“We feel our telemedicine solutions are cutting-edge and provide a solution that allows providers to really connect with people in their homes.” upon empirical research and data, HNC estimates it will reduce the rate of hospital re-admissions by nearly 70 percent. The VideoDoc™ system monitors heart, lung, and blood functions for congestive heart failure, diabetic, and chronic obstructive pulmonary disease patients, as well as high-risk pregnancy and dermatology. Health Net Connect telemedicine products and solutions integrate patient vitals, including blood pressure, electrocardiogram, pulse oxymetry, weight/body mass index, blood glucose, and spirometry, plus diagnostic tools with HIPAA compliant video consultation. “People are going to be living longer and staying in their homes longer,” Shaya said. “We feel our telemedicine solutions are cutting-edge and provide a solution that allows providers to really connect with people in their homes.” With the future basing itself in working remotely with patients and customers, J&B Medical still puts a high value on building relationships with customers, businesses, and manufacturers. The company views these relationships as partnerships that help each business grow and save customers-not to mention the healthcare system—money. No matter what reform brings, Shaya said J&B Medical is prepared to be a strong force within the market. For more information, HNC can be contacted directly at 855-2-VIDEODOC (855-284-3363), or visit them on the web at www.healthconnectlive.com. by Patricia Chaney

HCE EXCHANGE MAGAZINE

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12 | Kissito Healthcare

Caring for overlooked populations Clarke has a unique perspective on providing care, having spent his career primarily working with populations that are overlooked. He founded Kissito in 1991 after losing his job at a large hospital system. He said he has always had a passion for the elderly and nursing homes offered an entrepreneurial opportunity. Kissito now has two divisions--Kissito Healthcare, which operates nine geriatric-care facilities in the United States, and Kissito Healthcare International, which includes regional-health delivery systems in Ethiopia and Uganda, as well as education and healthcare programs on four continents. The company’s mission statement reads, “Kissito Healthcare exists for the betterment and care of human life.” Clarke applies this to all patients,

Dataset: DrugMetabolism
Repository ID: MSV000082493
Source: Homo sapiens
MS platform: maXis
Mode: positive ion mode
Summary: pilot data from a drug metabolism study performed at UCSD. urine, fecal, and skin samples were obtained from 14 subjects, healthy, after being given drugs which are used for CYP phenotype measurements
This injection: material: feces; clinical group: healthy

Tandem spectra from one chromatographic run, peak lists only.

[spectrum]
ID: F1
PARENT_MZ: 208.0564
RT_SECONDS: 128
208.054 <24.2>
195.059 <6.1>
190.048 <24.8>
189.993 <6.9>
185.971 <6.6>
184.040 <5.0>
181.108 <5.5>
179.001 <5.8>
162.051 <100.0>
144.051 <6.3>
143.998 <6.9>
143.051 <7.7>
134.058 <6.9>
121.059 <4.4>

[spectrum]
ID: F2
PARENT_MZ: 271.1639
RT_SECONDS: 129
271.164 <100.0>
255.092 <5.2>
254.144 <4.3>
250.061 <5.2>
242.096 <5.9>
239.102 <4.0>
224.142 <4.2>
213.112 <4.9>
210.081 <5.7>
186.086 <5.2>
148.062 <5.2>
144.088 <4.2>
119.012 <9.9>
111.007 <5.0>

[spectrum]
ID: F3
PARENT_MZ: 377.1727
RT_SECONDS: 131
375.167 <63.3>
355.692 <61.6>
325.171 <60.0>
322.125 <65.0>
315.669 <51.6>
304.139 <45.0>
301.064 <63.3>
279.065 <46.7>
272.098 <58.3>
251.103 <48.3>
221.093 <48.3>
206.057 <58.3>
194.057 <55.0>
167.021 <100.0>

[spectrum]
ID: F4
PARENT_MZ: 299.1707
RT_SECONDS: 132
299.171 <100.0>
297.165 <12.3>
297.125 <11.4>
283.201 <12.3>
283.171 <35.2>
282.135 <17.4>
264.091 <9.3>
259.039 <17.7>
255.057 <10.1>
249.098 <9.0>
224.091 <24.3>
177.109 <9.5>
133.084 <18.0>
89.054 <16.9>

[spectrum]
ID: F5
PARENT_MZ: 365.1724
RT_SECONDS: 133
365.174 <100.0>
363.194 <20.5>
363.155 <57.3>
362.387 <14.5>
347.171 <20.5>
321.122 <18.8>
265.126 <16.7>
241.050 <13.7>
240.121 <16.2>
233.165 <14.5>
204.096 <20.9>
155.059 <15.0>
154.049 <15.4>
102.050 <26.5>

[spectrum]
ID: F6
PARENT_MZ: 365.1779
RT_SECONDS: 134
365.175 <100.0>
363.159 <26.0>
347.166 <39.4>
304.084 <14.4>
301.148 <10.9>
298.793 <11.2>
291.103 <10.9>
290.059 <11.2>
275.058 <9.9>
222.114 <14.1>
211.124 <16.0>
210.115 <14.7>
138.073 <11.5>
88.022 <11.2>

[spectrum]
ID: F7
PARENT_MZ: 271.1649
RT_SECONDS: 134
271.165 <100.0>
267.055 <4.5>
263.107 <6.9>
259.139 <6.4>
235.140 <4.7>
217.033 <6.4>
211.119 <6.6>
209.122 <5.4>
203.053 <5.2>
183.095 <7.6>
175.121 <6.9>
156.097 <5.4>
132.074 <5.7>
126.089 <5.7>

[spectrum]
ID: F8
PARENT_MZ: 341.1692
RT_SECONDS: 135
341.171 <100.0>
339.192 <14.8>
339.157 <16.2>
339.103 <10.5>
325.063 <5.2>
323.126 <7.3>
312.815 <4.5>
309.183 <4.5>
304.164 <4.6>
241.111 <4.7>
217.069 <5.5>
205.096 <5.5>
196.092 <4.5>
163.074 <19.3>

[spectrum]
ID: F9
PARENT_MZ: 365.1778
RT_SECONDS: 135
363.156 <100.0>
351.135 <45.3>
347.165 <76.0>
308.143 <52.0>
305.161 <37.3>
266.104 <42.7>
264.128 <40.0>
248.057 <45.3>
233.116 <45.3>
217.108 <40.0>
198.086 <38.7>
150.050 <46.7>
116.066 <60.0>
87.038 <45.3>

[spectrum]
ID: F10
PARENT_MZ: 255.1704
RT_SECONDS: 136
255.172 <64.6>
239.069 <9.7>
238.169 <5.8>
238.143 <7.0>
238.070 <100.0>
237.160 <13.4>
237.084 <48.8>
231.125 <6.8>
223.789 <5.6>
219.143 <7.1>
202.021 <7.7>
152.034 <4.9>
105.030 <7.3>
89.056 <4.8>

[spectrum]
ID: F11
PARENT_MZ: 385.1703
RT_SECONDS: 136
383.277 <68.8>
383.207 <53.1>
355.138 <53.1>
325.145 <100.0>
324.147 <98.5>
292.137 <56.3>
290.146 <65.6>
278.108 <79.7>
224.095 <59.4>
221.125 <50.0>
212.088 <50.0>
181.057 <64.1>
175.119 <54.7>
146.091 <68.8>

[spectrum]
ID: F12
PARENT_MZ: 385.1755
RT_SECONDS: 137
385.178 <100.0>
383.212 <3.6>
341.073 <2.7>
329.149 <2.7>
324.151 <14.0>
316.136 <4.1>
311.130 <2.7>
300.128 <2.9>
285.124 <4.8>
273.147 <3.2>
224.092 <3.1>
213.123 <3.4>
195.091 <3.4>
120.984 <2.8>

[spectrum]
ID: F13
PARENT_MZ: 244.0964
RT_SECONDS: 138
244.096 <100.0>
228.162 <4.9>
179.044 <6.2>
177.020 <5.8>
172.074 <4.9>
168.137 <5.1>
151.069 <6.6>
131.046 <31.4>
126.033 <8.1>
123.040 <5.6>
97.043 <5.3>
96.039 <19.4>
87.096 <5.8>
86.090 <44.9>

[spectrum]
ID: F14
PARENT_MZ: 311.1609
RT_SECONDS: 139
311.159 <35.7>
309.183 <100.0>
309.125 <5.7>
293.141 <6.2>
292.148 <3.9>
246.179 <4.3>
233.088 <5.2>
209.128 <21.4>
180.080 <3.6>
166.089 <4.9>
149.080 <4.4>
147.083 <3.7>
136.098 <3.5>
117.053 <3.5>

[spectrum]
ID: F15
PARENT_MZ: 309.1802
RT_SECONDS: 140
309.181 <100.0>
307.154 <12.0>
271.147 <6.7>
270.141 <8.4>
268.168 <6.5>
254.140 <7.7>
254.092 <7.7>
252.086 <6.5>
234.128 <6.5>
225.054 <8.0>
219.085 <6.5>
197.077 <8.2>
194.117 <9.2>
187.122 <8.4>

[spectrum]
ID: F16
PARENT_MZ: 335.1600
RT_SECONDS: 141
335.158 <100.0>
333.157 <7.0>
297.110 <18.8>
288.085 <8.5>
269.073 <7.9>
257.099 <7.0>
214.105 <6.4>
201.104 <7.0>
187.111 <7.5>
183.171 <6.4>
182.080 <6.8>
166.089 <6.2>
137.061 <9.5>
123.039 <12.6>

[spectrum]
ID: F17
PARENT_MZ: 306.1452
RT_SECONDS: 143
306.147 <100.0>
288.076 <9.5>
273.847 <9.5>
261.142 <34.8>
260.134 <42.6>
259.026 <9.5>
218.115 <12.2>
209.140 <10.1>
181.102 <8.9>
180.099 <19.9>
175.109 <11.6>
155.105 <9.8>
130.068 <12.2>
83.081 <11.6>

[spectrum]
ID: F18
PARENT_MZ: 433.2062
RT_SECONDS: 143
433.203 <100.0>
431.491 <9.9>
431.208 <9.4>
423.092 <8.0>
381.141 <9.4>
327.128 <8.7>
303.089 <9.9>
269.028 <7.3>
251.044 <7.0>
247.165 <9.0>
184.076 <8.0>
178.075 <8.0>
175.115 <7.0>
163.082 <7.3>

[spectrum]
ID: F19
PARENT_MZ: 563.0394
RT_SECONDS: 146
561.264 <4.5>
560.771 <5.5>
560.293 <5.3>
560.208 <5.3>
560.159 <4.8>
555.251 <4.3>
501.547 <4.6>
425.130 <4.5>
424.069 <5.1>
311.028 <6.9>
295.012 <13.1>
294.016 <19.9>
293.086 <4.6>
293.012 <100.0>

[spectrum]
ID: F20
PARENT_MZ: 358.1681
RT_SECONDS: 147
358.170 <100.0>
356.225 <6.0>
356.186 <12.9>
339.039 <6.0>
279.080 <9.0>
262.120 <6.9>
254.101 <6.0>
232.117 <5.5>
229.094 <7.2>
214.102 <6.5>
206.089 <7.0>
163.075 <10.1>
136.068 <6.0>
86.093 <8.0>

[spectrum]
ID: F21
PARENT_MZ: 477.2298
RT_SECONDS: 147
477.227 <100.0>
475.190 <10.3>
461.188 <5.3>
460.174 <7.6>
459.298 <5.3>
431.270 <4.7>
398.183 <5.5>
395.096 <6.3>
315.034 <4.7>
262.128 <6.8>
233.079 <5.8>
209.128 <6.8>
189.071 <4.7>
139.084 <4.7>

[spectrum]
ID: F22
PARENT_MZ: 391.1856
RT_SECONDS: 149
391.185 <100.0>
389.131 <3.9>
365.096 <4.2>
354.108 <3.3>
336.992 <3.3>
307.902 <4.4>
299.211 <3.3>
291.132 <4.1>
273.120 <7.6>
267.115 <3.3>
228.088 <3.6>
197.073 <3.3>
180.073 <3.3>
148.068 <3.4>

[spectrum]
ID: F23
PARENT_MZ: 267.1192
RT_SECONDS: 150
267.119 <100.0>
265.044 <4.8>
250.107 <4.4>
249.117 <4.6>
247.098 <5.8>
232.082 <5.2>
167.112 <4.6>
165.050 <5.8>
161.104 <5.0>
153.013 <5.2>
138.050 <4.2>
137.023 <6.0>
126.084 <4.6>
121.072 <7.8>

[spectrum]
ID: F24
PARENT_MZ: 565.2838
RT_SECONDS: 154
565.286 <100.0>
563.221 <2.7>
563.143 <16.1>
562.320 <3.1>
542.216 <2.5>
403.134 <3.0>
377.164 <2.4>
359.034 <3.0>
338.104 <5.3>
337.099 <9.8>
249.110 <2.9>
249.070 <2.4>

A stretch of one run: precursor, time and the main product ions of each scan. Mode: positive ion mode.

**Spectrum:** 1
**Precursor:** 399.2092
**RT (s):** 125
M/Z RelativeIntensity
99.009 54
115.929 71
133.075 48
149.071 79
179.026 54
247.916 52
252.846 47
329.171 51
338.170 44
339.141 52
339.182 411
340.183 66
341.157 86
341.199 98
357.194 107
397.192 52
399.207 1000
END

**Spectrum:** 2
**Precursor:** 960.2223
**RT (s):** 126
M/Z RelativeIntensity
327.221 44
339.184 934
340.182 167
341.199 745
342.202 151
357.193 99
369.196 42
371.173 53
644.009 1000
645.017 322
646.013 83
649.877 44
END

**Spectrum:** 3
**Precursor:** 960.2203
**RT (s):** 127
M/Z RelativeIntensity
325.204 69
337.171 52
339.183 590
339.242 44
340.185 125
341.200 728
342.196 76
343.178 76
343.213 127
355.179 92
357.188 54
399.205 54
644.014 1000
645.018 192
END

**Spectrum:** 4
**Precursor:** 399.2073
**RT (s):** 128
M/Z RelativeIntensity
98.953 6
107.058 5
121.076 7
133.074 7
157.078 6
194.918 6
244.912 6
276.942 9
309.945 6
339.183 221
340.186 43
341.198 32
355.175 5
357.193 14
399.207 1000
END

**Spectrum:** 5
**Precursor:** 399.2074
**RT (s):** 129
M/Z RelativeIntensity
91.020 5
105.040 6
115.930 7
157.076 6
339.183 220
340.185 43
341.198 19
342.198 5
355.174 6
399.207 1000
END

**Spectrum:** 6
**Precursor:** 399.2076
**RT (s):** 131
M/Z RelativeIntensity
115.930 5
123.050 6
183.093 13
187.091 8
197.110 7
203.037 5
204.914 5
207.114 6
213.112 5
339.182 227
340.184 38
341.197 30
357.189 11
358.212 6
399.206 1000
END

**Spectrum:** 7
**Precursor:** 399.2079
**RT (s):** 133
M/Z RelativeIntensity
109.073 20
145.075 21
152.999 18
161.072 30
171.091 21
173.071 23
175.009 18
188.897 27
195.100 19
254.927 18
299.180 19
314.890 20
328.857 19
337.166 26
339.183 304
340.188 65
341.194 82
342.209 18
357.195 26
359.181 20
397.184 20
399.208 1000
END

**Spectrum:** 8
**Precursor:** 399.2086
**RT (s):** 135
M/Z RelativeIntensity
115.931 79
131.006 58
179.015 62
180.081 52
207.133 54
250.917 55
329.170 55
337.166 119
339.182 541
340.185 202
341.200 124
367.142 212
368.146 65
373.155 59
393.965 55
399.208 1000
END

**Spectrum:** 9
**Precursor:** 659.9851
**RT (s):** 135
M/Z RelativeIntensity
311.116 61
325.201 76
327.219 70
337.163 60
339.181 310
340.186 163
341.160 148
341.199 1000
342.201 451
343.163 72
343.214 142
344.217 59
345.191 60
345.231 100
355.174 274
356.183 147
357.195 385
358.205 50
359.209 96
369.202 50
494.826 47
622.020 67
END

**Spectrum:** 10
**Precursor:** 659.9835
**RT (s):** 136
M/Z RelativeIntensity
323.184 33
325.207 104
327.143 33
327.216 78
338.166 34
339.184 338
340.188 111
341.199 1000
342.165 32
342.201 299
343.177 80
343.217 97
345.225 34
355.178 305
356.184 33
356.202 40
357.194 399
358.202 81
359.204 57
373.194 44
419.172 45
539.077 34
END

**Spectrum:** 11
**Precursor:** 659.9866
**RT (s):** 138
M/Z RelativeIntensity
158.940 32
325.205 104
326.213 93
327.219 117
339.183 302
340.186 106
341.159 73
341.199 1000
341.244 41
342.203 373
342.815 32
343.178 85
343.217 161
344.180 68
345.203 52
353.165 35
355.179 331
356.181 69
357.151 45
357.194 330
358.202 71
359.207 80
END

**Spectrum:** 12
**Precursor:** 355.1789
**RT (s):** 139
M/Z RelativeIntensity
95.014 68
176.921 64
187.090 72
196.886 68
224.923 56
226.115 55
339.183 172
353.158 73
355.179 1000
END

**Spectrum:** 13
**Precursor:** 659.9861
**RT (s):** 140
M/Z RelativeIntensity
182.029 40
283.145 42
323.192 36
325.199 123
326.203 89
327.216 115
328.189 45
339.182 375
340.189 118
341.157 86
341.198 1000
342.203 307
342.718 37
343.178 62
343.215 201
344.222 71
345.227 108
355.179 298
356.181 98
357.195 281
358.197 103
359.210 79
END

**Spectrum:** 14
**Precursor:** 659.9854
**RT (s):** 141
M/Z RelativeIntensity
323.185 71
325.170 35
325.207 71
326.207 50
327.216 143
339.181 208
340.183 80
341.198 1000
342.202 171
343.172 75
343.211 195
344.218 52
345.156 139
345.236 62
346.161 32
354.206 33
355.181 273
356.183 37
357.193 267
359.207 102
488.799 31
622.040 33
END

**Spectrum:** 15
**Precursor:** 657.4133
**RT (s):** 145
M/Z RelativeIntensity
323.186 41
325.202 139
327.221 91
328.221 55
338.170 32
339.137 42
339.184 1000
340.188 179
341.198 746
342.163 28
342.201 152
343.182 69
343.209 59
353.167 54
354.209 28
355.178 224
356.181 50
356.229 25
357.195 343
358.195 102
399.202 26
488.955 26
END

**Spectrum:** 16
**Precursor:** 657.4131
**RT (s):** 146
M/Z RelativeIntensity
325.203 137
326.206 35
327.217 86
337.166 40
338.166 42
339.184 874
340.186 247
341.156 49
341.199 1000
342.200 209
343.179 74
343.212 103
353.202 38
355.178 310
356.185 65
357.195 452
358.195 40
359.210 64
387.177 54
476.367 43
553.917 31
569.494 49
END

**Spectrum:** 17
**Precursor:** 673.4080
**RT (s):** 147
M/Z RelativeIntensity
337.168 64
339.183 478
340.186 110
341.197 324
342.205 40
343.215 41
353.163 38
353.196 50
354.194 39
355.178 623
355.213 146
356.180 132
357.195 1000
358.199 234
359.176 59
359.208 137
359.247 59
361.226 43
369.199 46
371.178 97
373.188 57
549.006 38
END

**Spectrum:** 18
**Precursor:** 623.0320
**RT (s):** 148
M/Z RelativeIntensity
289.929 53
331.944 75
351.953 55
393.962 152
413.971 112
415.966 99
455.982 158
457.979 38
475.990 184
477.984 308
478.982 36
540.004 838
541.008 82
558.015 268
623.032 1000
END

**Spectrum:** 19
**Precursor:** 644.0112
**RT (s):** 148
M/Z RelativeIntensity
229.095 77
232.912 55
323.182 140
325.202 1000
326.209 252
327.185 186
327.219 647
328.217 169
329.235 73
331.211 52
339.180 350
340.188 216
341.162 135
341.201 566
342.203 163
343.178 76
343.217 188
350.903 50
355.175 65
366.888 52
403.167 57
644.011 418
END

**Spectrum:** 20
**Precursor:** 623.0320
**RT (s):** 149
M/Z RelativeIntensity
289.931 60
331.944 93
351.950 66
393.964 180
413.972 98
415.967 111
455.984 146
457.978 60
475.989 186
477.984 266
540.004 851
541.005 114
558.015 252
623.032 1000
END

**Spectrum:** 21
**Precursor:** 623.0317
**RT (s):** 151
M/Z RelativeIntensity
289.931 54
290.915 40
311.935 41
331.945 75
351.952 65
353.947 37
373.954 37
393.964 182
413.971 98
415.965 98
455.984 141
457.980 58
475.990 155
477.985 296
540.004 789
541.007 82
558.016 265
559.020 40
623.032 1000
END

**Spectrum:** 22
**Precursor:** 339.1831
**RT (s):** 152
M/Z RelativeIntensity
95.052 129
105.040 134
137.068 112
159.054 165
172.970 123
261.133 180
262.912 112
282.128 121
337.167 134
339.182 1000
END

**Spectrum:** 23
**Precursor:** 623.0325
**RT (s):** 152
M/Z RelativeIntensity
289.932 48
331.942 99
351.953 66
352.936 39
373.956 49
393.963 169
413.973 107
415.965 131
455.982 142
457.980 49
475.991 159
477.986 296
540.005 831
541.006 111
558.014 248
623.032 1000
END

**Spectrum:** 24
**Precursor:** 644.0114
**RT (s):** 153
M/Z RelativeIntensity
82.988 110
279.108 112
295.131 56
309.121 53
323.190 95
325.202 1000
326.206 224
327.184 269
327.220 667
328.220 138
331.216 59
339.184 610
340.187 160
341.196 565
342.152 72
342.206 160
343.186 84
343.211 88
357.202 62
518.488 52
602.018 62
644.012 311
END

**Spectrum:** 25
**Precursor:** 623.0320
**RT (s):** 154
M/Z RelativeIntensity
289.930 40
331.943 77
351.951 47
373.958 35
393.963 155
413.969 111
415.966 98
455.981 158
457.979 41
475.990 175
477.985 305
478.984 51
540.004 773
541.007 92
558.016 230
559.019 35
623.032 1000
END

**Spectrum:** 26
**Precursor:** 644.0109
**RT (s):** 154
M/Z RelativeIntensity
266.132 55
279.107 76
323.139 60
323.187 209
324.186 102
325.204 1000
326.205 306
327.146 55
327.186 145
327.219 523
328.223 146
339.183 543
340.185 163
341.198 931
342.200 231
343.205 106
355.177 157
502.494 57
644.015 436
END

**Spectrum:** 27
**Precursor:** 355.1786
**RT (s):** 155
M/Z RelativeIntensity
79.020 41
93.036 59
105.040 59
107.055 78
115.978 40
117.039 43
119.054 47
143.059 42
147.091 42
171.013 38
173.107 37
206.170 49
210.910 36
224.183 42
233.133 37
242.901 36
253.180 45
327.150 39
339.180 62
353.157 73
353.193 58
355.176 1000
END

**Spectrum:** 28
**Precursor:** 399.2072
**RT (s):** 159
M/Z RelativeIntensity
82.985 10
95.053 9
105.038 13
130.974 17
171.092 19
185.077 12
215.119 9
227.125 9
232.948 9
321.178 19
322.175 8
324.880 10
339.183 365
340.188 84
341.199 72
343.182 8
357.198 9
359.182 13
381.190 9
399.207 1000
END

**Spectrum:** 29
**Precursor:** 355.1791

Kissito Healthcare Geriatrics contains a growing population and as a result, is a growing area of healthcare in the United States. Even more than other sectors of the industry, geriatrics is also facing the need to do more with less. The Center for Medicare and Medicaid Services has already reduced payments for skilled-nursing facilities by 11 percent. Despite cuts, Tom Clarke, founder, president, and CEO of Kissito Healthcare, says reform is one of the best things that has happened to the healthcare industry.

Tom Clarke, Founder, President & Chief Executive Officer

whether they’re malnourished pediatric patients in

In Virginia, Kissito has been designated as a Pro-

Africa or elderly individuals in U.S. nursing homes.

gram of All-inclusive Care for the Elderly (PACE)

Overseas, Kissito Healthcare International

provider in Roanoke. This program allows Nurs-

partners with government institutions to develop